Death Valley is a place known around the world for its unique landscapes and its geological beauty, and despite being the picturesque version of some deserted, Martian landscape or a hotter, drier version of Hell, actually contains some of the most amazing plant and animal life on the planet. It is technically known as the Death Valley National Park, located in the Southern California Desert and pushing slightly into Nevada. This is a place for the determined, and the adventurous. Temperatures here are hotter than almost any other place on Earth, with summer heat rising above 120 degrees F. during June, July, August, and September. However, these temperatures drop to the 60s and 70s in the winter months, making for perfect hiking conditions if you aren’t one who enjoys sweltering in blistering heat.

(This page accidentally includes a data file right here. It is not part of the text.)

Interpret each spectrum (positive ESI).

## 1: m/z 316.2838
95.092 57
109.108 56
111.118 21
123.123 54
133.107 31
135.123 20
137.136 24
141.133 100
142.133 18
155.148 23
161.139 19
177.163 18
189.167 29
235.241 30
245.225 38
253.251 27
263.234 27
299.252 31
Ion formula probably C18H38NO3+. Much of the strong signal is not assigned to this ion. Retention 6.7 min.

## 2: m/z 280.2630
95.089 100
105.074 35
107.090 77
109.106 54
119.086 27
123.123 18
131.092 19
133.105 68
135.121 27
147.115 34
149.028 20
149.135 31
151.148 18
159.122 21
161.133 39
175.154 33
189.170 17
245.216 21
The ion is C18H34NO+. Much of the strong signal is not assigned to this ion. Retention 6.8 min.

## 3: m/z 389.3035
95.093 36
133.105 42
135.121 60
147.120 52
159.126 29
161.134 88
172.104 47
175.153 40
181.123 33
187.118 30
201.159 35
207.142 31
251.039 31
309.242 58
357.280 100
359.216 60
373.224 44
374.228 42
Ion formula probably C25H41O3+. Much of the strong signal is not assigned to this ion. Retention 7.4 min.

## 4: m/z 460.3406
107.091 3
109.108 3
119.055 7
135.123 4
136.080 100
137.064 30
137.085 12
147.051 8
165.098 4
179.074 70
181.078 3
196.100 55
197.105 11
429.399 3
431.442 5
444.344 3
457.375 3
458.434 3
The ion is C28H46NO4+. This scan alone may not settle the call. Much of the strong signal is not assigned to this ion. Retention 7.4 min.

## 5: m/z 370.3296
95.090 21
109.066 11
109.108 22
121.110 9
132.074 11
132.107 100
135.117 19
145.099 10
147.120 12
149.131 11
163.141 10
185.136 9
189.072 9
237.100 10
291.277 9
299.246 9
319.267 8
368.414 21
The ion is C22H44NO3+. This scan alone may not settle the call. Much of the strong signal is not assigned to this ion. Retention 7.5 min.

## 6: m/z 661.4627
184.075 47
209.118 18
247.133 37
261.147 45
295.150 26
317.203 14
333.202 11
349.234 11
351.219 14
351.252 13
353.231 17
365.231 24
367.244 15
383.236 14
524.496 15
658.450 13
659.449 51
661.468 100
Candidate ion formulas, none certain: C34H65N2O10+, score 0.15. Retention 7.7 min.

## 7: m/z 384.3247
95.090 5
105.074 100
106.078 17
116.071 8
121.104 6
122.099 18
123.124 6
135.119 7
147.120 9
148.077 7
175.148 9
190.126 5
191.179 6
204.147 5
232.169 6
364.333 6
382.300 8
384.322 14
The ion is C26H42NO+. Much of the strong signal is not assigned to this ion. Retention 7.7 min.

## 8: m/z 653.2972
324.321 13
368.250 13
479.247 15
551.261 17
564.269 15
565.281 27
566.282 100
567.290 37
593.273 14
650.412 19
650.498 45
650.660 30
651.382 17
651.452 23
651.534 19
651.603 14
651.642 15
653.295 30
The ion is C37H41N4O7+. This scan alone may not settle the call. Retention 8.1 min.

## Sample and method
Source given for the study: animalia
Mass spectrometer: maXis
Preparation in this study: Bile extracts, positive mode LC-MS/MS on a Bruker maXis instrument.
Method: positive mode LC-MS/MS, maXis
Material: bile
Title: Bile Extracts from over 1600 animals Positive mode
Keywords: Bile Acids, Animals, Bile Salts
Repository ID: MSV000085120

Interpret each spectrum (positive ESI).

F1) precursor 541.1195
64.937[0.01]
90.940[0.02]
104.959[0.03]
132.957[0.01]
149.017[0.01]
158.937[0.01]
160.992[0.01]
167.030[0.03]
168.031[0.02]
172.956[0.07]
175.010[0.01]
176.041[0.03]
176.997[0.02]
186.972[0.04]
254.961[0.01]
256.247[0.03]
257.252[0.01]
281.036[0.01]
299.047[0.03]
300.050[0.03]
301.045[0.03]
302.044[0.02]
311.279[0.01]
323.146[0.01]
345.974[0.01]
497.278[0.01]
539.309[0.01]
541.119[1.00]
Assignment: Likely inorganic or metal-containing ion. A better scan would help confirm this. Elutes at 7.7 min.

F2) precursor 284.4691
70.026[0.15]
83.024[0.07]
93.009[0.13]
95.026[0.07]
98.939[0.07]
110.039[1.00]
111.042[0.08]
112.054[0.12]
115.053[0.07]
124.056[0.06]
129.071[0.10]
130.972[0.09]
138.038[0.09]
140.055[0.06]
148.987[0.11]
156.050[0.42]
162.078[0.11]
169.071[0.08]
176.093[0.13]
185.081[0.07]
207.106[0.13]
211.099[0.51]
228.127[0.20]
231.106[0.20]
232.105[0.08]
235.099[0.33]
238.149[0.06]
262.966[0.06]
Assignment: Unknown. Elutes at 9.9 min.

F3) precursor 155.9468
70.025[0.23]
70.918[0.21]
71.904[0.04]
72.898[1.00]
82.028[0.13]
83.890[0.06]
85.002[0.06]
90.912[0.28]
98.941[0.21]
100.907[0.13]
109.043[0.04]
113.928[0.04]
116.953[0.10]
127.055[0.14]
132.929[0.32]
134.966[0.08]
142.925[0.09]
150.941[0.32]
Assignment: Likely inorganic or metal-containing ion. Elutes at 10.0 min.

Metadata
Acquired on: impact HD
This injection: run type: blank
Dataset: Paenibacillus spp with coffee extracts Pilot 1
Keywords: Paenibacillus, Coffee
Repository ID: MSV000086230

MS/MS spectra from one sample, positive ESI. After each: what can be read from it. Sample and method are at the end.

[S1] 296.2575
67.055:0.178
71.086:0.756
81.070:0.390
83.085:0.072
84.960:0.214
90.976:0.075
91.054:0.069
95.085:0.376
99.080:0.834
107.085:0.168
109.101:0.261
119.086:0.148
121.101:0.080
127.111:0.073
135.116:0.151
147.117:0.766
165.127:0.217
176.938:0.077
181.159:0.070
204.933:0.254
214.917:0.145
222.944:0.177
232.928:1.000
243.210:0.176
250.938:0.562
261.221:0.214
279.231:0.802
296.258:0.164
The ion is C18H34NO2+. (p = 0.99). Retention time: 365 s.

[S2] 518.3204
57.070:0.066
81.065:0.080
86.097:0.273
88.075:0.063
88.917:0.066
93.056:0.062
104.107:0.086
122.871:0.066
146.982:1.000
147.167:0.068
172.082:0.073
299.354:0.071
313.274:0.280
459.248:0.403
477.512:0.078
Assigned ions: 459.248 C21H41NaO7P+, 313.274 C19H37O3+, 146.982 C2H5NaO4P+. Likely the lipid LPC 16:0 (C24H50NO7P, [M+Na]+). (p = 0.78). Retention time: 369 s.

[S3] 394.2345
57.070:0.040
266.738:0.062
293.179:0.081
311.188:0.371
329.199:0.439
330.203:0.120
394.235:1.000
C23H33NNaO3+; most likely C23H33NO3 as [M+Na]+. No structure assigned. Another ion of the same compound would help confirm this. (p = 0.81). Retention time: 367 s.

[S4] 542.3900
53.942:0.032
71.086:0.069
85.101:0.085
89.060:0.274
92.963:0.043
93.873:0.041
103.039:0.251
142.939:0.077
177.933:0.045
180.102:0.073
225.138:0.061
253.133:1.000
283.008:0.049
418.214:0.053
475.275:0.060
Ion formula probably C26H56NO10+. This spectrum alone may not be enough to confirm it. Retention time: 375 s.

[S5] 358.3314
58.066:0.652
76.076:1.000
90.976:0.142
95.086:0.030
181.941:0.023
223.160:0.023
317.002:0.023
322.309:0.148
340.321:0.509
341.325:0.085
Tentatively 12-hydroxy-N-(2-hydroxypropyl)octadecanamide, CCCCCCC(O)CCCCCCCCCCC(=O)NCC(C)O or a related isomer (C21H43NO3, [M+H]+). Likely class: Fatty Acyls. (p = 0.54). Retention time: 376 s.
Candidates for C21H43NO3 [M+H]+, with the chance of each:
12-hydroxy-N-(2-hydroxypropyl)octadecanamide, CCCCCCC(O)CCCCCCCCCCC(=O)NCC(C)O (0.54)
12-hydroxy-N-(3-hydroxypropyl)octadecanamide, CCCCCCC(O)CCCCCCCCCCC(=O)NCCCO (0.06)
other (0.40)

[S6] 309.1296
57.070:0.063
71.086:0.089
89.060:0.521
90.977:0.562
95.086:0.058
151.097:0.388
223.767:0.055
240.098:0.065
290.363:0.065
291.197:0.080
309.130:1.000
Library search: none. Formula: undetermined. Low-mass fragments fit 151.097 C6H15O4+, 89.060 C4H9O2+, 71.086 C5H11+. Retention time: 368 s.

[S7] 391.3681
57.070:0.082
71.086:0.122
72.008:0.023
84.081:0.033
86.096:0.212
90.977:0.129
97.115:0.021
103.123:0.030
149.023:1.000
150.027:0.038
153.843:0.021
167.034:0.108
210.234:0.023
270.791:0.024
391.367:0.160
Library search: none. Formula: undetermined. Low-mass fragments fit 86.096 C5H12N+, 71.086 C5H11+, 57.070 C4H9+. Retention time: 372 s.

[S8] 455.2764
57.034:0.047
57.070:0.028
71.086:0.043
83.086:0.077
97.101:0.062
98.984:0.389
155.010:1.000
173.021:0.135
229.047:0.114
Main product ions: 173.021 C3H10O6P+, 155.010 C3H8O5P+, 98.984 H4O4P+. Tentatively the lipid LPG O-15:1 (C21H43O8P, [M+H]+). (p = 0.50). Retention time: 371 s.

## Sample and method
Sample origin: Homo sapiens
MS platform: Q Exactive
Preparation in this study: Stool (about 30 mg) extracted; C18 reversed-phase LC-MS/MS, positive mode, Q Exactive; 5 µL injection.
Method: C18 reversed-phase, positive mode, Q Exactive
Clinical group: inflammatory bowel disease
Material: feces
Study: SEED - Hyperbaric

Death Valley is a massive national park, which means it’s impossible to experience all of it in just one trip. The best way is to dedicate each trip to a specific section of the park, making sure to research the portion you are traveling to and going prepared. While you can always just set out for a day hike, it’s always good to take extra provisions along just in case. Some of the most popular sights include Badwater, which is the lowest point in the US, as well as Dante’s View, the Devil’s Golf Course, and the hiking trails in Mustard Canyon. Zabriskie Point is a favorite with photographers, and the Death Valley Buttes are also well-known. However, beyond the most accessible and well-known sights of the park are the ones which are both difficult to reach and somewhat elusive. For example, the Racetrack Playa, which is a dried-up lake bed that is famous for the boulders which inexplicably move along the river bed despite no scientific explanation being found to-date.